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Big Sydney: In political football, it's tough to keep score

November 07, 2012|By BIG SYDNEY
  • Herald-Mail football prognosticator Big Sydney
Herald-Mail football prognosticator Big Sydney

I just got back from a week on the campaign trail and finished what was an odd experience.

With Tuesday’s elections, I took the opportunity to try to stump for votes for some of my football favorites.

I was looking for votes for Boonsboro’s Clayton Anders as a right Wing-T candidate.

I was trying to rally support for Michael Oher, Haloti Ngata, Justin Tuck, Julius Peppers and Jake Long as a party line.

And I was using RGIII as a frontrunner.

Let’s just say I was kicking around a political football.

But that wasn’t the weird part. That came during my campaign stops in the Baltimore-Washington area.

First, came Baltimore.

I was traveling through the town, on my football platform — Tailgate, not Watergate or Tailhook — and when I looked into the crowd, I thought I was making a cameo appearance in a Stephen King novel.

Every face I looked at had a ton of cold cream covering it.

To make it even more difficult, every one of the voters had those little black squares over their eyes. You know what I mean, when you see a picture in the paper and it has a box superimposed between the nose and forehead so the person can’t be identified.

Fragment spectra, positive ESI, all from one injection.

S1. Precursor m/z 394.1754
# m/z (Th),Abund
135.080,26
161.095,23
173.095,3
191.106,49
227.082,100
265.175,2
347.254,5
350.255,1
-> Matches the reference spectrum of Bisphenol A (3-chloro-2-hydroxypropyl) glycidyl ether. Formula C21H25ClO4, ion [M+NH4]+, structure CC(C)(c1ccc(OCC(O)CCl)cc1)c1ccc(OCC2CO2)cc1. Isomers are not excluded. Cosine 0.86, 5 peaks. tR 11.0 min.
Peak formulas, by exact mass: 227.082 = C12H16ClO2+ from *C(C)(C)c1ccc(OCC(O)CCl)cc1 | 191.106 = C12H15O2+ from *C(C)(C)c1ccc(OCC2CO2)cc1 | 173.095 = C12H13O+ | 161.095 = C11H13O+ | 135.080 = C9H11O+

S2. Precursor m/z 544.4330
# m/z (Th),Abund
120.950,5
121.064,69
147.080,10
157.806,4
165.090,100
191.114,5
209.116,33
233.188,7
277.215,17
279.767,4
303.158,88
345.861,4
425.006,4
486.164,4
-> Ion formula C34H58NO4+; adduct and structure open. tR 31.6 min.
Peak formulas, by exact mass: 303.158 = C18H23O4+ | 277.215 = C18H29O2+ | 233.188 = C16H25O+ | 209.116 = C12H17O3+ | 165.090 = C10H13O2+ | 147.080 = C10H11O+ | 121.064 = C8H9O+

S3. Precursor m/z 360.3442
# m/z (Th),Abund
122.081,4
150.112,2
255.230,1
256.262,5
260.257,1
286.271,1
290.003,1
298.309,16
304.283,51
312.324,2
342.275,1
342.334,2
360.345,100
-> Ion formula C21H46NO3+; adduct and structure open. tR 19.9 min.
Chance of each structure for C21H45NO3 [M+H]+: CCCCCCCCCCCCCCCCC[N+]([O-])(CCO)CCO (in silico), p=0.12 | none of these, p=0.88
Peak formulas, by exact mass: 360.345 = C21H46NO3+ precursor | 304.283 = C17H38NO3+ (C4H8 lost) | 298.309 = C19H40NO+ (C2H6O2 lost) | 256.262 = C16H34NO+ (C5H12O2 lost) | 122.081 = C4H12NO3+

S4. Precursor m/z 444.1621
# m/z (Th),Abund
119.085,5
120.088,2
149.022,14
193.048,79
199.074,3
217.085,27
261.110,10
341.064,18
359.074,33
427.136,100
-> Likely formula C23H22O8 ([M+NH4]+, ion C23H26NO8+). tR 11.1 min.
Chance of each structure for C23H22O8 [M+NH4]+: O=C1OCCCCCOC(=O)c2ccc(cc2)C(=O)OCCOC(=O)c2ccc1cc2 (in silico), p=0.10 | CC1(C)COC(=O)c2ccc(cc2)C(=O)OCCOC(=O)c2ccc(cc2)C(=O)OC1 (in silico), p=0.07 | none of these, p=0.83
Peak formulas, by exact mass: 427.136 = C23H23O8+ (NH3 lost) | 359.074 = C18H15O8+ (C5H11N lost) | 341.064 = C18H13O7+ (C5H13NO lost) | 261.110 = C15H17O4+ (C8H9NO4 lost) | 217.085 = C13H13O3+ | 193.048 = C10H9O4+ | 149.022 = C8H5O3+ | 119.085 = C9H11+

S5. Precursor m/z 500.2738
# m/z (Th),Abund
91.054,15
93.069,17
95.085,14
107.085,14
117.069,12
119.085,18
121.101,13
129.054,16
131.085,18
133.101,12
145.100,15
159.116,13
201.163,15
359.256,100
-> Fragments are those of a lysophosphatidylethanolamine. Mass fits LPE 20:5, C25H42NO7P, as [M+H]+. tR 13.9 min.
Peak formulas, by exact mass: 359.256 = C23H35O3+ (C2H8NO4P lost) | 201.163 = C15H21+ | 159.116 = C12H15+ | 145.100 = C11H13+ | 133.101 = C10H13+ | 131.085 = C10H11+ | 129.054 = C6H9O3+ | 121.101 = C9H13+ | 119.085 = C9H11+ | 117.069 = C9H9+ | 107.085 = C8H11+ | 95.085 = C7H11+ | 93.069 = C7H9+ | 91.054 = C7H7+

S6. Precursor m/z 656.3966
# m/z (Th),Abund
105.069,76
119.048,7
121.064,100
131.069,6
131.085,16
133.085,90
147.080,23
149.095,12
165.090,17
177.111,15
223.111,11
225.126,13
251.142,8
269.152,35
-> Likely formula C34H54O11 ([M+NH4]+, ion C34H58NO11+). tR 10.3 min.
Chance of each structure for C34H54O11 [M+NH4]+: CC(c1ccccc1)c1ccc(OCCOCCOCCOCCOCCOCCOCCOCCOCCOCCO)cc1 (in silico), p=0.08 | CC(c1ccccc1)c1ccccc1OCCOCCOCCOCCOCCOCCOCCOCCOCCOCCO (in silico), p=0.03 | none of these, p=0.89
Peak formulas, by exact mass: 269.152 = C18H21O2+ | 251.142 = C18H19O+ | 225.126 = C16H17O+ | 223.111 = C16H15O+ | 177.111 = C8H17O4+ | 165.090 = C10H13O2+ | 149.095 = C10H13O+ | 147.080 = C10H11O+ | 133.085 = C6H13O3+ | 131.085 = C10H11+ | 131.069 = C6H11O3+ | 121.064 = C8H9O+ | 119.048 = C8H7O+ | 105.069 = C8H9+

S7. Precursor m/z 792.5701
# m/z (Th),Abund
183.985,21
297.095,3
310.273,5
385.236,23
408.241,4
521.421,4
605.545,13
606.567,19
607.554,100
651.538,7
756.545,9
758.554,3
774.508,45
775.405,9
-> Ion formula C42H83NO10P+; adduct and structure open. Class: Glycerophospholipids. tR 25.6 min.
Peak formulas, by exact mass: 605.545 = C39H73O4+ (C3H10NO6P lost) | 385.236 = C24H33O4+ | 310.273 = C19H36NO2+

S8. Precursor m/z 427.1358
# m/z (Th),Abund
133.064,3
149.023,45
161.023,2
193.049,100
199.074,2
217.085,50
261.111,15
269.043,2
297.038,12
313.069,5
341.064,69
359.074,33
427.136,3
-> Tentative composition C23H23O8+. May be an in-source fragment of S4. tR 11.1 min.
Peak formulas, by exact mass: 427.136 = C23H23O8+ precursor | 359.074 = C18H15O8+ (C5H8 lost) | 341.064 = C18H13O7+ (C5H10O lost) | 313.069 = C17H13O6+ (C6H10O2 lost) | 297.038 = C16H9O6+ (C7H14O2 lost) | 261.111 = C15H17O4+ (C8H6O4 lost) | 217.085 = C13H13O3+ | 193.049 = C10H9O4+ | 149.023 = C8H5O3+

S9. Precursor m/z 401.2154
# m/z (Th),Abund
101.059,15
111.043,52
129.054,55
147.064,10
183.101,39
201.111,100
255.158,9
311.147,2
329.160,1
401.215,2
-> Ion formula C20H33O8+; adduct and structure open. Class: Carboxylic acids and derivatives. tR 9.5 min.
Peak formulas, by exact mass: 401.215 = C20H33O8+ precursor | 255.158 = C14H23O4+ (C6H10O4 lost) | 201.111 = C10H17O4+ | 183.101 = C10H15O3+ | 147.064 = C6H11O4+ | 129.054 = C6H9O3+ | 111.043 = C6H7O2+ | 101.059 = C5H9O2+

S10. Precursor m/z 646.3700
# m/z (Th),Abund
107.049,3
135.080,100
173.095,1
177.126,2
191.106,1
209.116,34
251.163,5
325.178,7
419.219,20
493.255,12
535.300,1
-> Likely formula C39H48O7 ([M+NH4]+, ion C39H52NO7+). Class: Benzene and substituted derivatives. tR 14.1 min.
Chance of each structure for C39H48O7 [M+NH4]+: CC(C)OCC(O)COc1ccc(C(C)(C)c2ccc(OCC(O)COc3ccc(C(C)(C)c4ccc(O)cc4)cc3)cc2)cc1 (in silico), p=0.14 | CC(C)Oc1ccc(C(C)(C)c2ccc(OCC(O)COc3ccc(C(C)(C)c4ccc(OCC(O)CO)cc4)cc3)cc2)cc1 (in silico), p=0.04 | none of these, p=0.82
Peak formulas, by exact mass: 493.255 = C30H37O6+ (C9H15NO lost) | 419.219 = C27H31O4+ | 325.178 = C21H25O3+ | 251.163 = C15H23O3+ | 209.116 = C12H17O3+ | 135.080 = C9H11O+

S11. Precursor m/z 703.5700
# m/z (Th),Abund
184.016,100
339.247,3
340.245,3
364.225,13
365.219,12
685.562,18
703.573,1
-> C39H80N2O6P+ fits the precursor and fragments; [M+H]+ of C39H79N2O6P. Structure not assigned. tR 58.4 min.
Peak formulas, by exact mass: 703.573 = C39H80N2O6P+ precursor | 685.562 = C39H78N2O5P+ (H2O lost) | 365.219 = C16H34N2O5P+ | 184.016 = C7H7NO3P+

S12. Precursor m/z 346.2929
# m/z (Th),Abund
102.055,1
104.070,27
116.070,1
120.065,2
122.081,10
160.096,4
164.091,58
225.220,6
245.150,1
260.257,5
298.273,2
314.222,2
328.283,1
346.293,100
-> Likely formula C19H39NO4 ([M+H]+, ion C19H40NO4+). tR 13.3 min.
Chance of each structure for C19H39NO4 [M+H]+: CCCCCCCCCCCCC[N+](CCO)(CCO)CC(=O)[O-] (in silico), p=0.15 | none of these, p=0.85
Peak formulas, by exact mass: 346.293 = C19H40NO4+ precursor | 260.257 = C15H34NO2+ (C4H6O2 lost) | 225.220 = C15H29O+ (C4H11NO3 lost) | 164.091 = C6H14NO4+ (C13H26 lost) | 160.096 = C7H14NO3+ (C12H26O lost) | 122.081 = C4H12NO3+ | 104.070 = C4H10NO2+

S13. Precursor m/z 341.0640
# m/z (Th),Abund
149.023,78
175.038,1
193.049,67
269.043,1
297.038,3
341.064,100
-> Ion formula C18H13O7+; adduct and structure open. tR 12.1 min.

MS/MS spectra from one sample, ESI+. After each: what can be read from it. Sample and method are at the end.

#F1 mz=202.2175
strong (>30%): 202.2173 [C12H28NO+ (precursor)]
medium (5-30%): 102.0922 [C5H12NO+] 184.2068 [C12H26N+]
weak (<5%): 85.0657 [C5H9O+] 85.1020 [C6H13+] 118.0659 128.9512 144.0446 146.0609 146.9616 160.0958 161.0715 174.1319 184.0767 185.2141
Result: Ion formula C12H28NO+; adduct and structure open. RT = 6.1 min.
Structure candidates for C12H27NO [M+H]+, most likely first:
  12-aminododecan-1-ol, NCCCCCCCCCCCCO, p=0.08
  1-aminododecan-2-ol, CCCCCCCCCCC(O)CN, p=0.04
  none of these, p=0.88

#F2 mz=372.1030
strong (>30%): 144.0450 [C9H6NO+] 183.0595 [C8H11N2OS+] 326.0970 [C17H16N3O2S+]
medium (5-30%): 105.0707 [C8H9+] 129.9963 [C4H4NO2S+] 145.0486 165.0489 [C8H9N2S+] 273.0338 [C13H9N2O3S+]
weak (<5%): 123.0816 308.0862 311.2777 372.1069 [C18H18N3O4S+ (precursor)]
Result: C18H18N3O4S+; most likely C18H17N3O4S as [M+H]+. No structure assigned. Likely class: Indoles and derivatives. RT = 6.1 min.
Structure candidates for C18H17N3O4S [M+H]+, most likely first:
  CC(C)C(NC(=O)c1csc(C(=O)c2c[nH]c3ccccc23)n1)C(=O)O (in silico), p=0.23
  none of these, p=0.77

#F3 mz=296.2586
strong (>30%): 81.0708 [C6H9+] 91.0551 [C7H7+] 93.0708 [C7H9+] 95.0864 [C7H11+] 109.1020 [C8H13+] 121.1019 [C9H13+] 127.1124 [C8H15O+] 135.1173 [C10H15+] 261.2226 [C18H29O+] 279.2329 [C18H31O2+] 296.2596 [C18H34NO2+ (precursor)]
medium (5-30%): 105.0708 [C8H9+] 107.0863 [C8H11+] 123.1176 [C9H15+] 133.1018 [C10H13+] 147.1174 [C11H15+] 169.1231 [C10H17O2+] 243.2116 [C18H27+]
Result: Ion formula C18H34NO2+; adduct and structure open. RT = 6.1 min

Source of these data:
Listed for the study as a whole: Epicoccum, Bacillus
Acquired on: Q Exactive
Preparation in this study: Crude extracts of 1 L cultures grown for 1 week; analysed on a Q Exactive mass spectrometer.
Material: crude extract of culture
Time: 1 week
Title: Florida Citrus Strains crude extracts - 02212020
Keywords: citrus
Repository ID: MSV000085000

If you don’t know what I mean, take a look at Tim Koelble’s photo on the Forecasters box. After his picks, he’s always looking for anonymity.

Then I went over to the Landover, Md., area to gain support.

I found a lot of people wearing burgundy and gold, but they just didn’t have any zip.

I couldn’t figure out why at first. They were all excited about their team’s season, but something changed.

Everything was so bland there, right down to the food. And you know me, I’ll eat wallpaper paste and think it’s great.

This campaign stop featured pretzels and popcorn without salt. I thought it was part of a movement to stop high blood pressure.

Then, I looked around. I couldn’t find pepper, garlic salt, sugar or even chili powder.

That was rather baffling.

And finally I went to College Park.

I stopped in a convenient store and picked up a fountain drink and noticed a rather odd trend.

You know those dollar stores? In College Park, it is very different.

Everything is 76 cents.

I bought my drink and paid a buck and the clerk gave me back two dimes and four pennies.

Everything in this store was $1.76 or $2.76. I didn’t make sense.

It all had me baffled until I started making my trek back to Dargan. It all hit me while I was in my lowrider with ZZ Top blaring.

All of the voting constituents were reflecting the fortunes of their favorite teams.

In Baltimore, there is no identity and they are winning ugly.

In Washington, they are coping with another lost season.

And in College Park, they are lacking quarterbacks.

Now it all makes sense.

On with the predictions. Last week 10-7 (.588). Season 146-58 (.716).

HIGH SCHOOLS

Boonsboro 27, Brunswick 23

Seneca Valley 18, North Hagerstown 13

Central York 28, Chambersburg 22

Capital 37, Musselman 30

Martinsburg 41, Woodrow Wilson 17

COLLEGES

Clemson 42, Maryland 7

Oklahoma State 46, West Virginia 35

Nebraska 31, Penn State 20

Shepherd 26, Fairmont State 14

PROS

Ravens 24, Raiders 13

Steelers 26, Chiefs 10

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